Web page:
Summary of Longitudes and Attitudes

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If The New York Times were a high school yearbook, Thomas Friedman would be "Most Likely To Succeed." For more than two decades, he has trained his agile, disciplined mind on unraveling the palace intrigue and radical movements of Middle Eastern politics. He tells a story about a waitress in chaotic, war-torn Beirut, who politely asked if he would rather have desert now or wait until the ceasefire took effect. His point: humans can adapt to virtually anything. In this compendium of columns plus a diary of post-911 events, Friedman argues that 9/11 stemmed from U.S. failure to retaliate against prior terrorism. Here, he kicks over the log and shines his light on the origins of the religious intolerance that created 9/11. It’s not a pretty sight, but you had better look. To be even modestly informed about today’s issues, getAbstract maintains, you need to read this.

About the Author

Nationally syndicated columnist Thomas L. Friedman is arguably the leading journalistic mind reporting on the Middle East and Israel. On three occasions, he has won the Pulitzer Prize for his work at The New York Times. He has written two best-selling books: From Beirut to Jerusalem, which won the National Book Award for nonfiction; and The Lexus and the Olive Tree: Understanding Globalization. He resides in Bethesda, Maryland.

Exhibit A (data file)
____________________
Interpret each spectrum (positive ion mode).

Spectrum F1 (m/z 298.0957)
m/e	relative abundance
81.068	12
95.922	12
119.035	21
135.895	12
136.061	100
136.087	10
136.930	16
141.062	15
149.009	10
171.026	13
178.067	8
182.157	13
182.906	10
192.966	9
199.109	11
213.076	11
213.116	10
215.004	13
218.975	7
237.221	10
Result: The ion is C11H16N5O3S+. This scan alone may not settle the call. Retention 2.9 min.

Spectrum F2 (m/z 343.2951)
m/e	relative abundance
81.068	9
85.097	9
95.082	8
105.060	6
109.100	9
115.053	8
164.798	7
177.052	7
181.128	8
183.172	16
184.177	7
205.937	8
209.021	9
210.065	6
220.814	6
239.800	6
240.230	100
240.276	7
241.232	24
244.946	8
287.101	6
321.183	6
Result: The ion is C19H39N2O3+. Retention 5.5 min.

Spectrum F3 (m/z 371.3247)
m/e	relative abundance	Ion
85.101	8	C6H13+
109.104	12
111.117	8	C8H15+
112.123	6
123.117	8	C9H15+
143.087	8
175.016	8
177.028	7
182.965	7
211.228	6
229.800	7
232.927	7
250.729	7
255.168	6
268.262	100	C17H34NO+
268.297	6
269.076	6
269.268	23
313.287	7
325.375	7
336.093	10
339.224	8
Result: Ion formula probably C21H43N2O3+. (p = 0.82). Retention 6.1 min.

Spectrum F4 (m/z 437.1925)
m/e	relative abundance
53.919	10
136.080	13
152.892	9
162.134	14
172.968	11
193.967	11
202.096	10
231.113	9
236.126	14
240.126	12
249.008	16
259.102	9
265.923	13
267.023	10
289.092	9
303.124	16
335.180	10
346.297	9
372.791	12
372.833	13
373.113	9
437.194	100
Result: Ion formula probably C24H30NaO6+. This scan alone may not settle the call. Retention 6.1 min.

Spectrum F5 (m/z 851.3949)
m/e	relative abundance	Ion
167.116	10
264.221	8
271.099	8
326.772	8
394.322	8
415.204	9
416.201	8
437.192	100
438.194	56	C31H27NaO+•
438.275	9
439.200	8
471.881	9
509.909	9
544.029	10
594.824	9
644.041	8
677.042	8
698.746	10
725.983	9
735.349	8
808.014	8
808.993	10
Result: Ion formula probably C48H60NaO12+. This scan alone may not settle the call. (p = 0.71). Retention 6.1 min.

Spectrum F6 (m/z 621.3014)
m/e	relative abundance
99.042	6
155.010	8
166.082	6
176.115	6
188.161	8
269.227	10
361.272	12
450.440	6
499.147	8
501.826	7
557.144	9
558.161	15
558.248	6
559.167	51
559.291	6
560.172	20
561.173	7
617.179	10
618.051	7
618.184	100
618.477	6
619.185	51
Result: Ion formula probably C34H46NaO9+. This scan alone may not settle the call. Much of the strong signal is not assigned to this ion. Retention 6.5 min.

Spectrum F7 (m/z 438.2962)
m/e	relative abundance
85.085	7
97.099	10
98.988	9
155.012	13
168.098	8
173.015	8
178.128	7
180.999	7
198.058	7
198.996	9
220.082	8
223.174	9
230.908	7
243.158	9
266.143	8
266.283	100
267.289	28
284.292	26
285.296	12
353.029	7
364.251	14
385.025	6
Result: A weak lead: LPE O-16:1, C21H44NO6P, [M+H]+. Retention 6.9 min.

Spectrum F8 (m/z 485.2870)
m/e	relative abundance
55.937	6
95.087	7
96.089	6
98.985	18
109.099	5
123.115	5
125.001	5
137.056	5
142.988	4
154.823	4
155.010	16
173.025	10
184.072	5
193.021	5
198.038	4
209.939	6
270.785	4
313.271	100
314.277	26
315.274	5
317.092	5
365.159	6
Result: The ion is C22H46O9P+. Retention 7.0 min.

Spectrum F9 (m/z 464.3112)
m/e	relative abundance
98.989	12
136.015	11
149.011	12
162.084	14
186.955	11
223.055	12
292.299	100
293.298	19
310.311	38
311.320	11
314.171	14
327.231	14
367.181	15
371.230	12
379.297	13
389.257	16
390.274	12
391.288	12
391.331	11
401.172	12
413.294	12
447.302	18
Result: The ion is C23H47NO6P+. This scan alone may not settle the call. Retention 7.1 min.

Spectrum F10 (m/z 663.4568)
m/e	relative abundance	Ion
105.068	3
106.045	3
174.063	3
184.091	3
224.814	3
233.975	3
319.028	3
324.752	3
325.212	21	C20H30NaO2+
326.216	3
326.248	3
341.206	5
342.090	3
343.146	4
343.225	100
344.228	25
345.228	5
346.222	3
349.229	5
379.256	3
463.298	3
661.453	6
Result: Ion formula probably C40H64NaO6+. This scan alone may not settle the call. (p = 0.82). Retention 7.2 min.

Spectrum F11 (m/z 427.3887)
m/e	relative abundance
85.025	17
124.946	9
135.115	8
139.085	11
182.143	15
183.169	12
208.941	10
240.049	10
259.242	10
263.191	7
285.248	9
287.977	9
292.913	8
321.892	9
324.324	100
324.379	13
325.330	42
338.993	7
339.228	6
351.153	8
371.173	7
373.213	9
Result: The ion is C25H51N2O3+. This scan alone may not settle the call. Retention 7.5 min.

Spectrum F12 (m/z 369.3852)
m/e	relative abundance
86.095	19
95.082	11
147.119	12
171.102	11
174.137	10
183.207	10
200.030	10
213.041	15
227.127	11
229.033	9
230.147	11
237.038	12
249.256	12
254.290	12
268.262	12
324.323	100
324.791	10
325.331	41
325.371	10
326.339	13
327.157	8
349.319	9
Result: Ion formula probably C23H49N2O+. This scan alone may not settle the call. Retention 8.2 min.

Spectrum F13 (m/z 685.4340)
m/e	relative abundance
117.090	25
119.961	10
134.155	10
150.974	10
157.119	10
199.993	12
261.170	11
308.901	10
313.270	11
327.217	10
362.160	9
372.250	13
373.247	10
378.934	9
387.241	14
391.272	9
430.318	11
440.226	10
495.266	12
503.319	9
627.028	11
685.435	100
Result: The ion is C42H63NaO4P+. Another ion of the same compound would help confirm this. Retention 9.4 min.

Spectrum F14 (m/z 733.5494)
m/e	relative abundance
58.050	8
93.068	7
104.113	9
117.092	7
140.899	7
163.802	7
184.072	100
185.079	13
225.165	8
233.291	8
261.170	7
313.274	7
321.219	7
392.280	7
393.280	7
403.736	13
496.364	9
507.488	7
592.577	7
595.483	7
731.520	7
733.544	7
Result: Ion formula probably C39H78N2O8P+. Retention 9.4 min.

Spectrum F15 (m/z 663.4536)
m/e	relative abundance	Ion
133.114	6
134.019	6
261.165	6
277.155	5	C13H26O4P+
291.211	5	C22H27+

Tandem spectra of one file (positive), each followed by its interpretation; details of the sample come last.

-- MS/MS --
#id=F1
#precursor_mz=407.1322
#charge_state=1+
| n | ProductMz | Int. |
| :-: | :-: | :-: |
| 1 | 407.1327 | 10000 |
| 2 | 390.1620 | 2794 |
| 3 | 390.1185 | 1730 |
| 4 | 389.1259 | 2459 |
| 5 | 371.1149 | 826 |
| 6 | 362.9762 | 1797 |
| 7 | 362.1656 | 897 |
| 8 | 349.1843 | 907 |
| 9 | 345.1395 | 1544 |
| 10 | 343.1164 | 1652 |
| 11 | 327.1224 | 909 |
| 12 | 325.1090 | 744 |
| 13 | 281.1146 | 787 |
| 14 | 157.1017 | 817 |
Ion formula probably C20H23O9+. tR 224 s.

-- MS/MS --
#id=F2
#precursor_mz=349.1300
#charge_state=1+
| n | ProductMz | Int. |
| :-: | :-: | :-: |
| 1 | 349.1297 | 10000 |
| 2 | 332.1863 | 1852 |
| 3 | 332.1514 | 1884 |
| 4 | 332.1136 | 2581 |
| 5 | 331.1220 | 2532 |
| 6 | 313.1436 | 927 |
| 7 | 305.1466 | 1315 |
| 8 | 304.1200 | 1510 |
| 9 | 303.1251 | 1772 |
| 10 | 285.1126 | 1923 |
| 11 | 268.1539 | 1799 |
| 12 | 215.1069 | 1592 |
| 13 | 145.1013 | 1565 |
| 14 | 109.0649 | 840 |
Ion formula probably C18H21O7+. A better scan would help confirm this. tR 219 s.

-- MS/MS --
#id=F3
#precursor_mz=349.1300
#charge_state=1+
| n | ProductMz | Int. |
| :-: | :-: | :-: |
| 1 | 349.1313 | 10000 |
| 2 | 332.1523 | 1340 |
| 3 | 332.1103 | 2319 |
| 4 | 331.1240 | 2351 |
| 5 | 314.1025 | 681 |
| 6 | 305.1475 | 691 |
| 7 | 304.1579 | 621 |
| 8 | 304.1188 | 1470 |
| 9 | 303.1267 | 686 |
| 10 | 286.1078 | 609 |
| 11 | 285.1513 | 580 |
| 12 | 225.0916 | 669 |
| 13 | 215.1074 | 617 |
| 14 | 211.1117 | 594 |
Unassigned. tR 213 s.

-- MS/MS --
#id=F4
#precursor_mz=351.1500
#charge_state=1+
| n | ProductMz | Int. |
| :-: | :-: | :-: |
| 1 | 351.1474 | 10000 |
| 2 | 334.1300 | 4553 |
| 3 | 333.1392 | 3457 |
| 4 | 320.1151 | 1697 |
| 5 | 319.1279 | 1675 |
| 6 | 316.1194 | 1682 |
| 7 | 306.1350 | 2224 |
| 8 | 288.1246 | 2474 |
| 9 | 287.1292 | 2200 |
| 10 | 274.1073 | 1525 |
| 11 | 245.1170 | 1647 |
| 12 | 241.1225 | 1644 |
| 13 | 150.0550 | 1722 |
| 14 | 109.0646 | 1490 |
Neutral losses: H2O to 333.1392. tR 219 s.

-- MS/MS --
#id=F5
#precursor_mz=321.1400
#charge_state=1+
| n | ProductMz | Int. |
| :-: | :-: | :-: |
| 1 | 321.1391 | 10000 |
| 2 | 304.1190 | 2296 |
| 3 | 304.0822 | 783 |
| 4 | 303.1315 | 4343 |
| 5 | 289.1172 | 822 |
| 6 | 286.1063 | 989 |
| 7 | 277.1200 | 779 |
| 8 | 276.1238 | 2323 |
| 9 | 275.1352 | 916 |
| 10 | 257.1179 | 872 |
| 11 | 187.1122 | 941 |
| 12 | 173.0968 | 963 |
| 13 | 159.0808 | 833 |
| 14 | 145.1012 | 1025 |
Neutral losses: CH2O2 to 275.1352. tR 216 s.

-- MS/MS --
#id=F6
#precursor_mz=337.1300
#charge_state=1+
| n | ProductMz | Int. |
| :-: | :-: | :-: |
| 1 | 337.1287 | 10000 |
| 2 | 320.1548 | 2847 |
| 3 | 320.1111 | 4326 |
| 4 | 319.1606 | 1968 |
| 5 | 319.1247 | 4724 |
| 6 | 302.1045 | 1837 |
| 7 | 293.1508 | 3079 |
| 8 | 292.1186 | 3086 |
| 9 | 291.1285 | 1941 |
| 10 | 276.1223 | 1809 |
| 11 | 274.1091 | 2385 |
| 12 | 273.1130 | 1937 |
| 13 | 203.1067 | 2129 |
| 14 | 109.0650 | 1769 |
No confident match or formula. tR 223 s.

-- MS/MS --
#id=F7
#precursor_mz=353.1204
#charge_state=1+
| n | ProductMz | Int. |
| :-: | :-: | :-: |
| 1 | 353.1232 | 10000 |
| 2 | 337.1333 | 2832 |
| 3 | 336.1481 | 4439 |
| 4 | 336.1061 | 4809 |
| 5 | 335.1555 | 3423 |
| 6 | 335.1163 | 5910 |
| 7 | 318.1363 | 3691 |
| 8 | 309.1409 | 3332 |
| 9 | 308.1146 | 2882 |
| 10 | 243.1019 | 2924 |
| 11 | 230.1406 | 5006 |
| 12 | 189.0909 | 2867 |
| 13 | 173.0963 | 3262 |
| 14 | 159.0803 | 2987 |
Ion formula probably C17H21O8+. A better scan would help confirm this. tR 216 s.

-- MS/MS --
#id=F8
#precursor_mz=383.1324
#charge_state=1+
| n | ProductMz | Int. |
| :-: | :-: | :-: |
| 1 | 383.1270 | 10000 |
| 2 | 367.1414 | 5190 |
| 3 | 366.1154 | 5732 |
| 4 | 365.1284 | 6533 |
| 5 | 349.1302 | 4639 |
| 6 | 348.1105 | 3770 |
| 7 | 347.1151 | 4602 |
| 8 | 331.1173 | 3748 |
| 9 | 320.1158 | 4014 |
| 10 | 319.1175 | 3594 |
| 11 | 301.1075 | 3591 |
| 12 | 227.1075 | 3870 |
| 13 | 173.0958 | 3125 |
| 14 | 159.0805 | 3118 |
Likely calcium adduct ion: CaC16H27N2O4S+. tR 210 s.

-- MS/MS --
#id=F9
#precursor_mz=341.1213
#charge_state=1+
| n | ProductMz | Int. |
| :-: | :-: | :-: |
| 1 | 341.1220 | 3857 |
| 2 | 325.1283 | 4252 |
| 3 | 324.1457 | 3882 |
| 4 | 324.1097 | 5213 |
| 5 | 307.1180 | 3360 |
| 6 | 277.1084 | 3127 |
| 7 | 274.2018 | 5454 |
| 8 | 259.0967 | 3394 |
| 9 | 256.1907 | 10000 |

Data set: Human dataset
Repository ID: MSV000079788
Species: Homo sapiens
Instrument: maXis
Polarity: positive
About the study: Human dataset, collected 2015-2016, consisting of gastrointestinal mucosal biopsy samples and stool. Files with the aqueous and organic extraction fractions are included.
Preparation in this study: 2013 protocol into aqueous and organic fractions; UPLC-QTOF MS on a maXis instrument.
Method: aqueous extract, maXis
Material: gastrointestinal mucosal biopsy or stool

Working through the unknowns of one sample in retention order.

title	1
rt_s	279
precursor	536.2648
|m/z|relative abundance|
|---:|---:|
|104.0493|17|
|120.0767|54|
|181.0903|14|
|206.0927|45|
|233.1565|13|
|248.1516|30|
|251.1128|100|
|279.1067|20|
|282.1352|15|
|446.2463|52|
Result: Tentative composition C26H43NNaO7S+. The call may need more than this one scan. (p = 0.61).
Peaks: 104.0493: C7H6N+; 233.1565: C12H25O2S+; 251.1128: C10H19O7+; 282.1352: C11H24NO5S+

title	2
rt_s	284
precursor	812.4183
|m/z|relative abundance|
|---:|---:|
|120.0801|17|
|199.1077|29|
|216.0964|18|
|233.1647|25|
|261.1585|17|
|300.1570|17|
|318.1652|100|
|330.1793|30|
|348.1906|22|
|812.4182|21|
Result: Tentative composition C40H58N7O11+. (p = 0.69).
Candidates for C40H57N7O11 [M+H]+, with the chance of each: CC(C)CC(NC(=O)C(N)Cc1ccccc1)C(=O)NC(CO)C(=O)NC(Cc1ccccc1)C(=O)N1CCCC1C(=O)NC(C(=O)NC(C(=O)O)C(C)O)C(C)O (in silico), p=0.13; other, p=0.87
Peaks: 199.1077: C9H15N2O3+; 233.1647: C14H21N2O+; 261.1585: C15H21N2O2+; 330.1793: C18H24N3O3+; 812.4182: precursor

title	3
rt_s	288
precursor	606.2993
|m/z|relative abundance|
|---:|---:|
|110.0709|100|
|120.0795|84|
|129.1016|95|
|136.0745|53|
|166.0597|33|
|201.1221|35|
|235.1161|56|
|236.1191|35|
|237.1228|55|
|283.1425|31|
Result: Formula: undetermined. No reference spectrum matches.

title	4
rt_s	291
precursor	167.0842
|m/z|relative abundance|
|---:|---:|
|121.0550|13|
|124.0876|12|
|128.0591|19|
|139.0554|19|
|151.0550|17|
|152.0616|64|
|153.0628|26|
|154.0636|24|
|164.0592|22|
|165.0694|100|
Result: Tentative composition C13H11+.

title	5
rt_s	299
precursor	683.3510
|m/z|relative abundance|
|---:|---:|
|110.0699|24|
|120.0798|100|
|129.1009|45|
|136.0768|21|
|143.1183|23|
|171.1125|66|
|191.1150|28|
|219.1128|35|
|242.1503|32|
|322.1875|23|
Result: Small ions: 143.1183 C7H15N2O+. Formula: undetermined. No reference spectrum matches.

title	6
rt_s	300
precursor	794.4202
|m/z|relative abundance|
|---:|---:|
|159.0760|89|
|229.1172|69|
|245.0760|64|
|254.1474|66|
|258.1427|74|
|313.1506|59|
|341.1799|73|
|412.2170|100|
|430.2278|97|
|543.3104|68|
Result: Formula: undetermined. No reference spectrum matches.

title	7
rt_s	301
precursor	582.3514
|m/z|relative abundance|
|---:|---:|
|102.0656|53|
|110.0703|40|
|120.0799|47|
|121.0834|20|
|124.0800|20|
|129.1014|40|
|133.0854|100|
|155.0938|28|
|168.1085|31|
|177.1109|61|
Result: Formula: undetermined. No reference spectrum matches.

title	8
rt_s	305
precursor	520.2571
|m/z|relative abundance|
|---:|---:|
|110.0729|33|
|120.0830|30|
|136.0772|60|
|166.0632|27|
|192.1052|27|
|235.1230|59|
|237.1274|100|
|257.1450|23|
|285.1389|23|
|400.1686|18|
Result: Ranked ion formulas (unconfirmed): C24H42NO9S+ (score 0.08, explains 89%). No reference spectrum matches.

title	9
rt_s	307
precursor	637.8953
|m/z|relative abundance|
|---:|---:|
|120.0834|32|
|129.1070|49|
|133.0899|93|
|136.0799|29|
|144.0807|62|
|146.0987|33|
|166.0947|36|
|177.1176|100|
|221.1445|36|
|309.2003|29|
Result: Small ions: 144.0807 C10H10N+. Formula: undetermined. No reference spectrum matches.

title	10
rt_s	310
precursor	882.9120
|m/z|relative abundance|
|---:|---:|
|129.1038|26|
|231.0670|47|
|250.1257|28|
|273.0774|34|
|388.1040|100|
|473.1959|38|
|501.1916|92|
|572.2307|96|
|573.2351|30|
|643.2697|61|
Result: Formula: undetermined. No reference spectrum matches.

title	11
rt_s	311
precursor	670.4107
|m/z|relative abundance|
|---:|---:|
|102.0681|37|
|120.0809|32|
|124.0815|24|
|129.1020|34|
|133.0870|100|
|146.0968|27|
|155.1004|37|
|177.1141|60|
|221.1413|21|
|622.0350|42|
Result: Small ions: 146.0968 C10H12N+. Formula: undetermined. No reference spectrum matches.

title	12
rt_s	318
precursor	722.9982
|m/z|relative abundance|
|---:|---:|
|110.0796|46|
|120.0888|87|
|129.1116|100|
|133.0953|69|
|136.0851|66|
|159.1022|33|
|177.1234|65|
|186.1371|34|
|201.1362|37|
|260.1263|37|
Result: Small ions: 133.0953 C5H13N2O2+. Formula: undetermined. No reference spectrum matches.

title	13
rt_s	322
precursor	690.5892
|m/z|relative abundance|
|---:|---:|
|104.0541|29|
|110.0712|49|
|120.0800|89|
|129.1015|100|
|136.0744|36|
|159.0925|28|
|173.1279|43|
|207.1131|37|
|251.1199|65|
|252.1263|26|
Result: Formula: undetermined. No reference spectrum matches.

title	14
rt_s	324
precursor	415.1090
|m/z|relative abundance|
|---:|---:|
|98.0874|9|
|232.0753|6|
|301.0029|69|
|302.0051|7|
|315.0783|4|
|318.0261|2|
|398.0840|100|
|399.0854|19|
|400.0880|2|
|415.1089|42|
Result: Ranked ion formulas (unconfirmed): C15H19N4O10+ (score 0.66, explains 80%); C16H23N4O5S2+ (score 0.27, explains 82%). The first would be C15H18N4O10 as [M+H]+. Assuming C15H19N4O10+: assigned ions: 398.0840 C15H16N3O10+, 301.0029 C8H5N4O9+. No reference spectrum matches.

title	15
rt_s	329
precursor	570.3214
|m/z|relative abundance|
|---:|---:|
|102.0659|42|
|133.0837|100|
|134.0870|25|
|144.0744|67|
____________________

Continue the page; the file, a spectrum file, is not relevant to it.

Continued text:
America’s Lost Turkey

A timeless Bedouin legend offers poignant commentary on the terrorist threat now facing the United States and, indeed, the world.

An elderly Bedouin leader thought that he could restore his virility by eating turkey. One day, thieves steal the turkey he was fattening. The elder gathers his sons and orders that at all costs the turkey must be recovered, but his children ignore him, failing to see the urgency. A month later, someone steals the old man’s camel. "What should we do about the camel?" the sons ask. "We’ve got to get my turkey back," the elder replies. The sons don’t see the connection and ignore him again. Finally, a few weeks later, the old man’s daughter is raped. "This is all because of the turkey," he chastised his sons. "Once they realized they could take my turkey, everything was lost."

After years of allowing terrorism to continue without really punishing the offenders, America lost its turkey. For two decades, the West allowed the forces of intolerance to mount attacks - embassy bombings, hijackings - without consequence. The horrors of September 11, 2001, were the part of America’s failure to get its turkey back.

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